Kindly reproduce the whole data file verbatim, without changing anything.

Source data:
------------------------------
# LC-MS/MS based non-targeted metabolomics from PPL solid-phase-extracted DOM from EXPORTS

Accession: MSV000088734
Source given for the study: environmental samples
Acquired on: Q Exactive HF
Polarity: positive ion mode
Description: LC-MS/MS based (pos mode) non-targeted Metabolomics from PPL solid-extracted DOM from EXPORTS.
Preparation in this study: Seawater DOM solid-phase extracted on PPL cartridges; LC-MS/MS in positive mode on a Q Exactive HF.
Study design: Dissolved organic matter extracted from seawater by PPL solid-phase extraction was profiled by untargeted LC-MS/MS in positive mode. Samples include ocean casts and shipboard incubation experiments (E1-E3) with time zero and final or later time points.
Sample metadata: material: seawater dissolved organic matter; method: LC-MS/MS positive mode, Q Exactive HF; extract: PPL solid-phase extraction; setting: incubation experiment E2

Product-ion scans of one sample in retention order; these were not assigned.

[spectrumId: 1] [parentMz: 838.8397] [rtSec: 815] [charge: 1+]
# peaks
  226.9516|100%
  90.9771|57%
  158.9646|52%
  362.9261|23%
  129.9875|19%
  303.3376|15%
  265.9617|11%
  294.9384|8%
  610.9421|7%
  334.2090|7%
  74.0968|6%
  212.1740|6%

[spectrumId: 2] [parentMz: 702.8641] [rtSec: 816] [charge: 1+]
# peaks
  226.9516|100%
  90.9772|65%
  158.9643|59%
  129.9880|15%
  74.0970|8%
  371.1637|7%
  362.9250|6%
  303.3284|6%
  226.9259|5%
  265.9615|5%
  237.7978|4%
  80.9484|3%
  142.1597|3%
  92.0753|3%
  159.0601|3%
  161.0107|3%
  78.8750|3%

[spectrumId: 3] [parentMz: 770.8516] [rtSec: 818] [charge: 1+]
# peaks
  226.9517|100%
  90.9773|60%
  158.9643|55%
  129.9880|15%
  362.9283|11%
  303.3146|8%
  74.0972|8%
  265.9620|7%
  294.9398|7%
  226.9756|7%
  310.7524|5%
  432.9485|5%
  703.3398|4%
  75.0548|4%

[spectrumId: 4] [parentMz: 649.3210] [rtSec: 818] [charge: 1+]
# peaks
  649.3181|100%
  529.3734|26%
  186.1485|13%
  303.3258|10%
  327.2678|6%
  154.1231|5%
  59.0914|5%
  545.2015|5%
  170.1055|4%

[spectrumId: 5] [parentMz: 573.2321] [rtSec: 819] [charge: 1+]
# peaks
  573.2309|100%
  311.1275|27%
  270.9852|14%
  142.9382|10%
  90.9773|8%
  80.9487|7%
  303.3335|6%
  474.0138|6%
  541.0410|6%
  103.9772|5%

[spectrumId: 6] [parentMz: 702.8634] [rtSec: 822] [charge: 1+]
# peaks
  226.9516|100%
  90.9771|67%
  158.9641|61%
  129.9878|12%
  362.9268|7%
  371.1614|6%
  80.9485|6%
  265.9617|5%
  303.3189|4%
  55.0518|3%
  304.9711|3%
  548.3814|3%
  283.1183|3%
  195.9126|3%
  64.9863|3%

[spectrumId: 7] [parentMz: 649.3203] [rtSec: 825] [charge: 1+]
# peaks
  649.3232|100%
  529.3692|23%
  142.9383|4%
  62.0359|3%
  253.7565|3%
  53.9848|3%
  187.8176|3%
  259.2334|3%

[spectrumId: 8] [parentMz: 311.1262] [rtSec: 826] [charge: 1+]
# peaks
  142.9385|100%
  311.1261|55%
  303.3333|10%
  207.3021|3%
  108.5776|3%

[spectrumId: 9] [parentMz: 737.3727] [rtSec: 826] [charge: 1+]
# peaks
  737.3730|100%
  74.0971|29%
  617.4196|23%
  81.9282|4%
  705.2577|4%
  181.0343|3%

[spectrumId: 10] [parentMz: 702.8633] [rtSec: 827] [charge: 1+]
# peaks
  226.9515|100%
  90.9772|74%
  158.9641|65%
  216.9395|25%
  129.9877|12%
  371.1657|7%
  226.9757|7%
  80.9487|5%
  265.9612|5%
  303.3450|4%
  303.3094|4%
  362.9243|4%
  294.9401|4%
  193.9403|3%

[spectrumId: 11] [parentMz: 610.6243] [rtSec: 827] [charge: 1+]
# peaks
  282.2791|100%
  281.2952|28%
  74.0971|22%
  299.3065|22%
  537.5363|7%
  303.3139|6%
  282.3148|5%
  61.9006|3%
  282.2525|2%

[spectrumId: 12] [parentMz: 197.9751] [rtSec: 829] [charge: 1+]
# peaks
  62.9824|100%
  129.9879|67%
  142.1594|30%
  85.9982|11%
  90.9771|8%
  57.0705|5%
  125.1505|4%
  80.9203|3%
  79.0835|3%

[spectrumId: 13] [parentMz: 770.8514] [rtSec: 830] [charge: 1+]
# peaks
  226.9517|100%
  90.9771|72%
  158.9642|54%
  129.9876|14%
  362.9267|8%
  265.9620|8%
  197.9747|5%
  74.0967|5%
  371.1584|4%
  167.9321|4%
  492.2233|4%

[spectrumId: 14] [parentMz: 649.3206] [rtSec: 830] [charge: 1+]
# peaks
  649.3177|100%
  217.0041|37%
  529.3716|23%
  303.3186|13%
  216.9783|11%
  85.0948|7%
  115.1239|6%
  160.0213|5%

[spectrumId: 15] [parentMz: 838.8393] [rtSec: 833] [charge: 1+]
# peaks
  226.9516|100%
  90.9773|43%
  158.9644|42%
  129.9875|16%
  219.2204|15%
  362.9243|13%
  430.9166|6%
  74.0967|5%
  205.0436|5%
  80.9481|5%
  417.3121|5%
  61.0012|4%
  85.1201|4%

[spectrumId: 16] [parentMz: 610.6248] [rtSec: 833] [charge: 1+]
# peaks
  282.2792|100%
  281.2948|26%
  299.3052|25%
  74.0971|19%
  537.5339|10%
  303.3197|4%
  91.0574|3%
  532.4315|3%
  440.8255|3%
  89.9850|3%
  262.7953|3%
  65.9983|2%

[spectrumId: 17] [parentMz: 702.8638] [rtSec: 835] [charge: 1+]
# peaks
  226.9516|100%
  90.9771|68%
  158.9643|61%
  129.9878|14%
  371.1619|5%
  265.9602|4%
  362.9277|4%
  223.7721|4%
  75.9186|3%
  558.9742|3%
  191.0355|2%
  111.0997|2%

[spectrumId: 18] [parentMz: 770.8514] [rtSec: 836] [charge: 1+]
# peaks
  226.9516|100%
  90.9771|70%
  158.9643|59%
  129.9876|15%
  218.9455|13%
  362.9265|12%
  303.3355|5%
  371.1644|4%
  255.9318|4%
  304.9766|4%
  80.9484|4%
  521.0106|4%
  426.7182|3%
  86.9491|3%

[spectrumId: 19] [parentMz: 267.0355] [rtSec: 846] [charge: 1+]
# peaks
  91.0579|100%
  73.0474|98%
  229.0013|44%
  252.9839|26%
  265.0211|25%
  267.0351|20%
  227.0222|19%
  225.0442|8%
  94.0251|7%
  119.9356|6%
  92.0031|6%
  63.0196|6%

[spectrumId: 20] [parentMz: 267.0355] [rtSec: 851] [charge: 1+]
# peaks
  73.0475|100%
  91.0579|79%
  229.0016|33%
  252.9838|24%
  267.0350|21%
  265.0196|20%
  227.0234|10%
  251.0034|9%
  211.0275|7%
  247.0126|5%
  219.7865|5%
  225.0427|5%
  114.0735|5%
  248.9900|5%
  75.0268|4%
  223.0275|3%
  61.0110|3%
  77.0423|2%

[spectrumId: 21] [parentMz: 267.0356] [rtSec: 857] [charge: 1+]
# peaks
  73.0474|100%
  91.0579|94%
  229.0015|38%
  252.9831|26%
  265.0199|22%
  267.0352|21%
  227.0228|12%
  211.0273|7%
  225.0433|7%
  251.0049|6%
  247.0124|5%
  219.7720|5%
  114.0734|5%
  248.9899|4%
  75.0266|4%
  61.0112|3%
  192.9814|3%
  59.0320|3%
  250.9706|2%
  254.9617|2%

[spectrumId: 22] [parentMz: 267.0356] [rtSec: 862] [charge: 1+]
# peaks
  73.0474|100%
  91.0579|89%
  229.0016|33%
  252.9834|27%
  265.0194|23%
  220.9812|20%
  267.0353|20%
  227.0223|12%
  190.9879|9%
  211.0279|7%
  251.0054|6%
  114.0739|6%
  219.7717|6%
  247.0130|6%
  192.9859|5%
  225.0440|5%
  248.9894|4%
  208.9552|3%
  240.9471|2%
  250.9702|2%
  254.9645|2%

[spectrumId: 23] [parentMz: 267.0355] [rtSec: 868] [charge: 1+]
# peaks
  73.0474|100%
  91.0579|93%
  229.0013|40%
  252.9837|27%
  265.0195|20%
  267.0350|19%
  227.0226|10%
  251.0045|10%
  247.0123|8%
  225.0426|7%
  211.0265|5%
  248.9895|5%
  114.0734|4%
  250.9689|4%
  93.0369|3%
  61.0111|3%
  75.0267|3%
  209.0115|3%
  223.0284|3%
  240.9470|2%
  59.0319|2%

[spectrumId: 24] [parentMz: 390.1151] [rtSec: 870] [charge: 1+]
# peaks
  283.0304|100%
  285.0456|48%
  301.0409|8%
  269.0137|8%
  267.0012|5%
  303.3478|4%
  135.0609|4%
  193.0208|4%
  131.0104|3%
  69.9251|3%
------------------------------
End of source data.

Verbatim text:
# LC-MS/MS based non-targeted metabolomics from PPL solid-phase-extracted DOM from EXPORTS

Accession: MSV000088734
Source given for the study: environmental samples
Acquired on: Q Exactive HF
Polarity: positive ion mode
Description: LC-MS/MS based (pos mode) non-targeted Metabolomics from PPL solid-extracted DOM from EXPORTS.
Preparation in this study: Seawater DOM solid-phase extracted on PPL cartridges; LC-MS/MS in positive mode on a Q Exactive HF.
Study design: Dissolved organic matter extracted from seawater by PPL solid-phase extraction was profiled by untargeted LC-MS/MS in positive mode. Samples include ocean casts and shipboard incubation experiments (E1-E3) with time zero and final or later time points.
Sample metadata: material: seawater dissolved organic matter; method: LC-MS/MS positive mode, Q Exactive HF; extract: PPL solid-phase extraction; setting: incubation experiment E2

Product-ion scans of one sample in retention order; these were not assigned.

[spectrumId: 1] [parentMz: 838.8397] [rtSec: 815] [charge: 1+]
# peaks
  226.9516|100%
  90.9771|57%
  158.9646|52%
  362.9261|23%
  129.9875|19%
  303.3376|15%
  265.9617|11%
  294.9384|8%
  610.9421|7%
  334.2090|7%
  74.0968|6%
  212.1740|6%

[spectrumId: 2] [parentMz: 702.8641] [rtSec: 816] [charge: 1+]
# peaks
  226.9516|100%
  90.9772|65%
  158.9643|59%
  129.9880|15%
  74.0970|8%
  371.1637|7%
  362.9250|6%
  303.3284|6%
  226.9259|5%
  265.9615|5%
  237.7978|4%
  80.9484|3%
  142.1597|3%
  92.0753|3%
  159.0601|3%
  161.0107|3%
  78.8750|3%

[spectrumId: 3] [parentMz: 770.8516] [rtSec: 818] [charge: 1+]
# peaks
  226.9517|100%
  90.9773|60%
  158.9643|55%
  129.9880|15%
  362.9283|11%
  303.3146|8%
  74.0972|8%
  265.9620|7%
  294.9398|7%
  226.9756|7%
  310.7524|5%
  432.9485|5%
  703.3398|4%
  75.0548|4%

[spectrumId: 4] [parentMz: 649.3210] [rtSec: 818] [charge: 1+]
# peaks
  649.3181|100%
  529.3734|26%
  186.1485|13%
  303.3258|10%
  327.2678|6%
  154.1231|5%
  59.0914|5%
  545.2015|5%
  170.1055|4%

[spectrumId: 5] [parentMz: 573.2321] [rtSec: 819] [charge: 1+]
# peaks
  573.2309|100%
  311.1275|27%
  270.9852|14%
  142.9382|10%
  90.9773|8%
  80.9487|7%
  303.3335|6%
  474.0138|6%
  541.0410|6%
  103.9772|5%

[spectrumId: 6] [parentMz: 702.8634] [rtSec: 822] [charge: 1+]
# peaks
  226.9516|100%
  90.9771|67%
  158.9641|61%
  129.9878|12%
  362.9268|7%
  371.1614|6%
  80.9485|6%
  265.9617|5%
  303.3189|4%
  55.0518|3%
  304.9711|3%
  548.3814|3%
  283.1183|3%
  195.9126|3%
  64.9863|3%

[spectrumId: 7] [parentMz: 649.3203] [rtSec: 825] [charge: 1+]
# peaks
  649.3232|100%
  529.3692|23%
  142.9383|4%
  62.0359|3%
  253.7565|3%
  53.9848|3%
  187.8176|3%
  259.2334|3%

[spectrumId: 8] [parentMz: 311.1262] [rtSec: 826] [charge: 1+]
# peaks
  142.9385|100%
  311.1261|55%
  303.3333|10%
  207.3021|3%
  108.5776|3%

[spectrumId: 9] [parentMz: 737.3727] [rtSec: 826] [charge: 1+]
# peaks
  737.3730|100%
  74.0971|29%
  617.4196|23%
  81.9282|4%
  705.2577|4%
  181.0343|3%

[spectrumId: 10] [parentMz: 702.8633] [rtSec: 827] [charge: 1+]
# peaks
  226.9515|100%
  90.9772|74%
  158.9641|65%
  216.9395|25%
  129.9877|12%
  371.1657|7%
  226.9757|7%
  80.9487|5%
  265.9612|5%
  303.3450|4%
  303.3094|4%
  362.9243|4%
  294.9401|4%
  193.9403|3%

[spectrumId: 11] [parentMz: 610.6243] [rtSec: 827] [charge: 1+]
# peaks
  282.2791|100%
  281.2952|28%
  74.0971|22%
  299.3065|22%
  537.5363|7%
  303.3139|6%
  282.3148|5%
  61.9006|3%
  282.2525|2%

[spectrumId: 12] [parentMz: 197.9751] [rtSec: 829] [charge: 1+]
# peaks
  62.9824|100%
  129.9879|67%
  142.1594|30%
  85.9982|11%
  90.9771|8%
  57.0705|5%
  125.1505|4%
  80.9203|3%
  79.0835|3%

[spectrumId: 13] [parentMz: 770.8514] [rtSec: 830] [charge: 1+]
# peaks
  226.9517|100%
  90.9771|72%
  158.9642|54%
  129.9876|14%
  362.9267|8%
  265.9620|8%
  197.9747|5%
  74.0967|5%
  371.1584|4%
  167.9321|4%
  492.2233|4%

[spectrumId: 14] [parentMz: 649.3206] [rtSec: 830] [charge: 1+]
# peaks
  649.3177|100%
  217.0041|37%
  529.3716|23%
  303.3186|13%
  216.9783|11%
  85.0948|7%
  115.1239|6%
  160.0213|5%

[spectrumId: 15] [parentMz: 838.8393] [rtSec: 833] [charge: 1+]
# peaks
  226.9516|100%
  90.9773|43%
  158.9644|42%
  129.9875|16%
  219.2204|15%
  362.9243|13%
  430.9166|6%
  74.0967|5%
  205.0436|5%
  80.9481|5%
  417.3121|5%
  61.0012|4%
  85.1201|4%

[spectrumId: 16] [parentMz: 610.6248] [rtSec: 833] [charge: 1+]
# peaks
  282.2792|100%
  281.2948|26%
  299.3052|25%
  74.0971|19%
  537.5339|10%
  303.3197|4%
  91.0574|3%
  532.4315|3%
  440.8255|3%
  89.9850|3%
  262.7953|3%
  65.9983|2%

[spectrumId: 17] [parentMz: 702.8638] [rtSec: 835] [charge: 1+]
# peaks
  226.9516|100%
  90.9771|68%
  158.9643|61%
  129.9878|14%
  371.1619|5%
  265.9602|4%
  362.9277|4%
  223.7721|4%
  75.9186|3%
  558.9742|3%
  191.0355|2%
  111.0997|2%

[spectrumId: 18] [parentMz: 770.8514] [rtSec: 836] [charge: 1+]
# peaks
  226.9516|100%
  90.9771|70%
  158.9643|59%
  129.9876|15%
  218.9455|13%
  362.9265|12%
  303.3355|5%
  371.1644|4%
  255.9318|4%
  304.9766|4%
  80.9484|4%
  521.0106|4%
  426.7182|3%
  86.9491|3%

[spectrumId: 19] [parentMz: 267.0355] [rtSec: 846] [charge: 1+]
# peaks
  91.0579|100%
  73.0474|98%
  229.0013|44%
  252.9839|26%
  265.0211|25%
  267.0351|20%
  227.0222|19%
  225.0442|8%
  94.0251|7%
  119.9356|6%
  92.0031|6%
  63.0196|6%

[spectrumId: 20] [parentMz: 267.0355] [rtSec: 851] [charge: 1+]
# peaks
  73.0475|100%
  91.0579|79%
  229.0016|33%
  252.9838|24%
  267.0350|21%
  265.0196|20%
  227.0234|10%
  251.0034|9%
  211.0275|7%
  247.0126|5%
  219.7865|5%
  225.0427|5%
  114.0735|5%
  248.9900|5%
  75.0268|4%
  223.0275|3%
  61.0110|3%
  77.0423|2%

[spectrumId: 21] [parentMz: 267.0356] [rtSec: 857] [charge: 1+]
# peaks
  73.0474|100%
  91.0579|94%
  229.0015|38%
  252.9831|26%
  265.0199|22%
  267.0352|21%
  227.0228|12%
  211.0273|7%
  225.0433|7%
  251.0049|6%
  247.0124|5%
  219.7720|5%
  114.0734|5%
  248.9899|4%
  75.0266|4%
  61.0112|3%
  192.9814|3%
  59.0320|3%
  250.9706|2%
  254.9617|2%

[spectrumId: 22] [parentMz: 267.0356] [rtSec: 862] [charge: 1+]
# peaks
  73.0474|100%
  91.0579|89%
  229.0016|33%
  252.9834|27%
  265.0194|23%
  220.9812|20%
  267.0353|20%
  227.0223|12%
  190.9879|9%
  211.0279|7%
  251.0054|6%
  114.0739|6%
  219.7717|6%
  247.0130|6%
  192.9859|5%
  225.0440|5%
  248.9894|4%
  208.9552|3%
  240.9471|2%
  250.9702|2%
  254.9645|2%

[spectrumId: 23] [parentMz: 267.0355] [rtSec: 868] [charge: 1+]
# peaks
  73.0474|100%
  91.0579|93%
  229.0013|40%
  252.9837|27%
  265.0195|20%
  267.0350|19%
  227.0226|10%
  251.0045|10%
  247.0123|8%
  225.0426|7%
  211.0265|5%
  248.9895|5%
  114.0734|4%
  250.9689|4%
  93.0369|3%
  61.0111|3%
  75.0267|3%
  209.0115|3%
  223.0284|3%
  240.9470|2%
  59.0319|2%

[spectrumId: 24] [parentMz: 390.1151] [rtSec: 870] [charge: 1+]
# peaks
  283.0304|100%
  285.0456|48%
  301.0409|8%
  269.0137|8%
  267.0012|5%
  303.3478|4%
  135.0609|4%
  193.0208|4%
  131.0104|3%
  69.9251|3%